Who doesn’t love a county fair? The crazy collection of sights, sounds and smells. Sickeningly sweet fried treats, sizzling meat and candied popcorn fill the air.

No, it’s not the kind of place you go regularly or even every year, but drifting down the midway once in a while is a neat trip down memory lane for many of us.

As you go, you pass those ridiculous games of chance. Only $1 to throw dull, heavy darts at tiny balloons on a tack board. Just a buck for a chance to toss rings at rows of empty soda bottles.

What’s the prize? A worthless stuffed animal of dubious quality. But you play anyway, because that’s the fun of a fair. Step right up and take your chances, the carnival barkers command, and you play along for the laughs.

I was reminded of the semi-wholesome atmosphere of county-fair hucksterism by a recent piece in The New York Times on actively managed mutual funds. By their reckoning, the number of mutual funds that can claim the ability to beat the market has fallen to virtually zero.

That number is based on a long-running S&P Dow Jones Indices study which tries to figure out which, if any, of a universe of active mutual funds can claim “persistence,” that is, the ability to be in the top 25% and then stay in that upper quartile over consecutive years.

Of 2,862 funds studied, the answer was just … two. And things aren’t looking so good for those two “winning” funds this year. Both are small cap funds.

The really important idea here is that, yes, it is possible to beat the market for relatively long period of time. Two funds actually did it, until this year at least. But it’s virtually impossible for investors to know which funds will succeed. In fact, the overwhelming majority of funds will fail.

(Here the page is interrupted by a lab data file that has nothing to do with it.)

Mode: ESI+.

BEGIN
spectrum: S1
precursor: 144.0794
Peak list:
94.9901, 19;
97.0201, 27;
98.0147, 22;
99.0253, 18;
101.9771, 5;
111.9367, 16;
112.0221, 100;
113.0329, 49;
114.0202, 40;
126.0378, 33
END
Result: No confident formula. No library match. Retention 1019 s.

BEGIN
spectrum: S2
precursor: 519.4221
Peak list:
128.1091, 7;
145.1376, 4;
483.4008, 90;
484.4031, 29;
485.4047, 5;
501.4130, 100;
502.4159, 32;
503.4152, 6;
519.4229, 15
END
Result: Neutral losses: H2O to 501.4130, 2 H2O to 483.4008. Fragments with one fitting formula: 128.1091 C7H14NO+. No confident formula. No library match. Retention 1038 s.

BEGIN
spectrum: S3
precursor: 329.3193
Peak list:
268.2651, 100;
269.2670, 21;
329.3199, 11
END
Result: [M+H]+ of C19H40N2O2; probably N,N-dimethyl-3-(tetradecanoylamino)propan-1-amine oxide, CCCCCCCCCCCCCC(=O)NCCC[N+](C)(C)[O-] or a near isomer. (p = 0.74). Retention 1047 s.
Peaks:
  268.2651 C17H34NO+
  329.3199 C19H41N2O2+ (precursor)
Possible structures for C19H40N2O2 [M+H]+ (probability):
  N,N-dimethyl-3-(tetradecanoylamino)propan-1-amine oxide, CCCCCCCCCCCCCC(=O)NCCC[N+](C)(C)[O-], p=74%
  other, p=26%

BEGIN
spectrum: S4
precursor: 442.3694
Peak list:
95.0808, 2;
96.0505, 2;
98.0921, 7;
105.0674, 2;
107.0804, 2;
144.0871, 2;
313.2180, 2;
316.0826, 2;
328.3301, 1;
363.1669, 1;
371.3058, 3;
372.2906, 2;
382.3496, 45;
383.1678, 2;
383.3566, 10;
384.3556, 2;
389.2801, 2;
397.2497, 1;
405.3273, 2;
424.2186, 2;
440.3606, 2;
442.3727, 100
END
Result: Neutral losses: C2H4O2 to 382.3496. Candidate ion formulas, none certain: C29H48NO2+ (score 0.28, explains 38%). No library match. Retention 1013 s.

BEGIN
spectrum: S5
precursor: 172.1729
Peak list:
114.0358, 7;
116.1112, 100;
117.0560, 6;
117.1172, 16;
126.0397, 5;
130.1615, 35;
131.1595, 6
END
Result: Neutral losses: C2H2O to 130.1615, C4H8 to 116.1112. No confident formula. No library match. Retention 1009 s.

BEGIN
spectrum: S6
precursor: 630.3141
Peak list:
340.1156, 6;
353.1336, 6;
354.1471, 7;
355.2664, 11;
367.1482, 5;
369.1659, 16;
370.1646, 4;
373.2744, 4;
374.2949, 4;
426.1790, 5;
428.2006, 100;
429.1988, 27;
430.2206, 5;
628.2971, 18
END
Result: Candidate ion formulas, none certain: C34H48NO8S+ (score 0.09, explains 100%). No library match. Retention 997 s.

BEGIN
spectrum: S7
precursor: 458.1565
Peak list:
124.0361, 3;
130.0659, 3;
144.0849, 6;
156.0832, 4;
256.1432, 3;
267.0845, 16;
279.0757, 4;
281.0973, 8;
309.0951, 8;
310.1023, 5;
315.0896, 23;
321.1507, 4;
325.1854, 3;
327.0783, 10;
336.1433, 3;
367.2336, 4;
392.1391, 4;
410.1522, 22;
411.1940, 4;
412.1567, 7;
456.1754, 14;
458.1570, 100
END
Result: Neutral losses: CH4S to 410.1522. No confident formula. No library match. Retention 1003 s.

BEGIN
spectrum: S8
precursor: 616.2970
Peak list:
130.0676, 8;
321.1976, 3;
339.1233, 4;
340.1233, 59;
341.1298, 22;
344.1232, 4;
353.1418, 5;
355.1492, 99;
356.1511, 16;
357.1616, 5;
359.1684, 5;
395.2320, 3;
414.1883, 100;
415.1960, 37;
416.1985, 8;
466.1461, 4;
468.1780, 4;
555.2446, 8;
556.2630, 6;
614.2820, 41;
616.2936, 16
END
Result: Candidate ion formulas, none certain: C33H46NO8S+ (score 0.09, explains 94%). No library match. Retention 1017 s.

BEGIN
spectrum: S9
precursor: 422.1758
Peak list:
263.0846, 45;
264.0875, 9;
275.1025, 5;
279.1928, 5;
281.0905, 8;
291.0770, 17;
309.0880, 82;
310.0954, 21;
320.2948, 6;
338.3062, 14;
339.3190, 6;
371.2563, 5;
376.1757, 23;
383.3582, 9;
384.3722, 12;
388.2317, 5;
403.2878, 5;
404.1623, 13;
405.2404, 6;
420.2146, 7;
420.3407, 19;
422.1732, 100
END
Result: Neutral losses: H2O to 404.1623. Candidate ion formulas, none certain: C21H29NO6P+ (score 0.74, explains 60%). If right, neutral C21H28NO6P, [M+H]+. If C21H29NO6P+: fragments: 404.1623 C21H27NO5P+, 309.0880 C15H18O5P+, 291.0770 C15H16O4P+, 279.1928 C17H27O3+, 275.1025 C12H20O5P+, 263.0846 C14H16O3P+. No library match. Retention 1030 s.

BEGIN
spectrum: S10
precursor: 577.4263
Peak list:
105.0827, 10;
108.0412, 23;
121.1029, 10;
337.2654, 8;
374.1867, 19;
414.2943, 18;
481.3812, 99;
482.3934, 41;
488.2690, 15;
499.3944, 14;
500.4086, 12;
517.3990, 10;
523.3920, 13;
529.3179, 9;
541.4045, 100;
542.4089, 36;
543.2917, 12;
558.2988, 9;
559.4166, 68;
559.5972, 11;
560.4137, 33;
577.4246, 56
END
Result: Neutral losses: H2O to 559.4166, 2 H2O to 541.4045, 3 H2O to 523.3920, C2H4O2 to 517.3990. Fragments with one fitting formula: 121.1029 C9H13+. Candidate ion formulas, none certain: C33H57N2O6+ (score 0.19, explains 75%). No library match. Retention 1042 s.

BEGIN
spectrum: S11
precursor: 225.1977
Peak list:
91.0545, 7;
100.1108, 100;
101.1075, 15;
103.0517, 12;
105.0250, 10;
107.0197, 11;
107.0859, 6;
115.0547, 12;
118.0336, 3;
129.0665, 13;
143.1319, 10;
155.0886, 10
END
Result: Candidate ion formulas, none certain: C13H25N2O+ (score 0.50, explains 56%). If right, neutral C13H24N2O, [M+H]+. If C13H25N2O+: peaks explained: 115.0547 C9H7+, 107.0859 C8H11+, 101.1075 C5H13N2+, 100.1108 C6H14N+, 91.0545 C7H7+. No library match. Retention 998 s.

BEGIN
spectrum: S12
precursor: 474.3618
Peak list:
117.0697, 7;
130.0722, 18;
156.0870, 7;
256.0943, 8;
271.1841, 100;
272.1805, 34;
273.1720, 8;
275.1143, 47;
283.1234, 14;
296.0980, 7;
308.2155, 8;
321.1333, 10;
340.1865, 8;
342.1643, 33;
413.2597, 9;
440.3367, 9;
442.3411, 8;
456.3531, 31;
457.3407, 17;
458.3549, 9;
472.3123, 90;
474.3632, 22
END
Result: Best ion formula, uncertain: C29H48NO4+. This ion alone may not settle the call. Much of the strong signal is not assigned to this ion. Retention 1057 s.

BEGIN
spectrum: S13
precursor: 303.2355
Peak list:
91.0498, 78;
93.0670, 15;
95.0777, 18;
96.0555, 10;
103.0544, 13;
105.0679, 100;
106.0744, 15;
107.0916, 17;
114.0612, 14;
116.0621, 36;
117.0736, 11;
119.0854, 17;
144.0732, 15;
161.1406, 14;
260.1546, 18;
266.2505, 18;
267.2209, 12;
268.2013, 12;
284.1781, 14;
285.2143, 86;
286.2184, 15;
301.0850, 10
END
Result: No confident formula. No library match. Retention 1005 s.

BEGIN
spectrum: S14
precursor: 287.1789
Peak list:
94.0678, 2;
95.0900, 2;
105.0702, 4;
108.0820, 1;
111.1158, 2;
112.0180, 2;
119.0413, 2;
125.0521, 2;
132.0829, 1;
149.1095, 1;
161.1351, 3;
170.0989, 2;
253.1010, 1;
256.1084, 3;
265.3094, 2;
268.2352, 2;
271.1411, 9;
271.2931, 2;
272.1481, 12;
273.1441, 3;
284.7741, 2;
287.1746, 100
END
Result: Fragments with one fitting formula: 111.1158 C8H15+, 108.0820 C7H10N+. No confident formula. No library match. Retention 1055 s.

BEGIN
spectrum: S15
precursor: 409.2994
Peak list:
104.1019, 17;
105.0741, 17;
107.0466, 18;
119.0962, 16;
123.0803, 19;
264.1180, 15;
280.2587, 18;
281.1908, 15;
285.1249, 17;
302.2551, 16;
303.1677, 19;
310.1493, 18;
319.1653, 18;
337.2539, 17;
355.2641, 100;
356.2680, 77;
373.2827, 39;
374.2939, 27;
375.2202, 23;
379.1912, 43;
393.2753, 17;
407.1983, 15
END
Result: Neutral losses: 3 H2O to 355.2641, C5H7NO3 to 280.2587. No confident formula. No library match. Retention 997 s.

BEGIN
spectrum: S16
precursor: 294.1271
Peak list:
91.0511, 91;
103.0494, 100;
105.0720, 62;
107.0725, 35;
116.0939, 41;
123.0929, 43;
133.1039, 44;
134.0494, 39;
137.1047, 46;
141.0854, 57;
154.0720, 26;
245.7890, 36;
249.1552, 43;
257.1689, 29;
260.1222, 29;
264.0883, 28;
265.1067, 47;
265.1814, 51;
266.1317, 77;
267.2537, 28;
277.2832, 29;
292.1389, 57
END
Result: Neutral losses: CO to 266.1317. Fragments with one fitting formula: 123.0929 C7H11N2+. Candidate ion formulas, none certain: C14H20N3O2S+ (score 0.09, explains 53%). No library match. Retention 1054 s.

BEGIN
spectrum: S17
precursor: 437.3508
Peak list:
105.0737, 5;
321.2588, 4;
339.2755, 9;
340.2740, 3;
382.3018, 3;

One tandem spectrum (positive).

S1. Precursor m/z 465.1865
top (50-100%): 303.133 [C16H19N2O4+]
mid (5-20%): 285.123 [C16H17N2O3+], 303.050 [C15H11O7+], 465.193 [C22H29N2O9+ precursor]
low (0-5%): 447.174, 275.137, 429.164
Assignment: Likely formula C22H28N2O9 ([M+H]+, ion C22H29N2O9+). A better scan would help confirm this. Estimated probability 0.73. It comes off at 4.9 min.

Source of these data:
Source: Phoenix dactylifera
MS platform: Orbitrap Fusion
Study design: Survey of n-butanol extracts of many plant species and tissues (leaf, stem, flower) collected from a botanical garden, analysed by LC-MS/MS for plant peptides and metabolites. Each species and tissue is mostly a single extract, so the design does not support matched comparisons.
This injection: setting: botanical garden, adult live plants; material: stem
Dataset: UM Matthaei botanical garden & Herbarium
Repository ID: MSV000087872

As for the 2,860 funds that cannot claim persistence? Well, their managers certainly charged plenty in fees. But the fact remains that those active managers would have done the same or possibly better flipping coins to pick their stocks. Skill has nothing to do with it.

You know in your gut when you step up to a midway game of chance that it’s rigged. You know the dart will push the balloon aside, not pop it. You know the rings will bounce around on the bottles and you’ll end up missing the prize.

Your money

But you play anyway because it’s just a dollar and your friends or your kids are watching and laughing. It’s fun and you might win, so why not?

You won’t miss $1. You will, however, miss the fees you pay for active management. Once you add up what you pay a stock broker in advisory fees and then the cost of the underlying funds, it can be in the neighborhood of 2% of your money each and every year.

Win or lose, up market or down, you pay, year in and year out. That’s real damage to your retirement, piling up. If active management as an industry could statistically demonstrate a market-beating return, that would be great.

The problem is that the stock pickers can’t do it, and the midway is emptying out fast.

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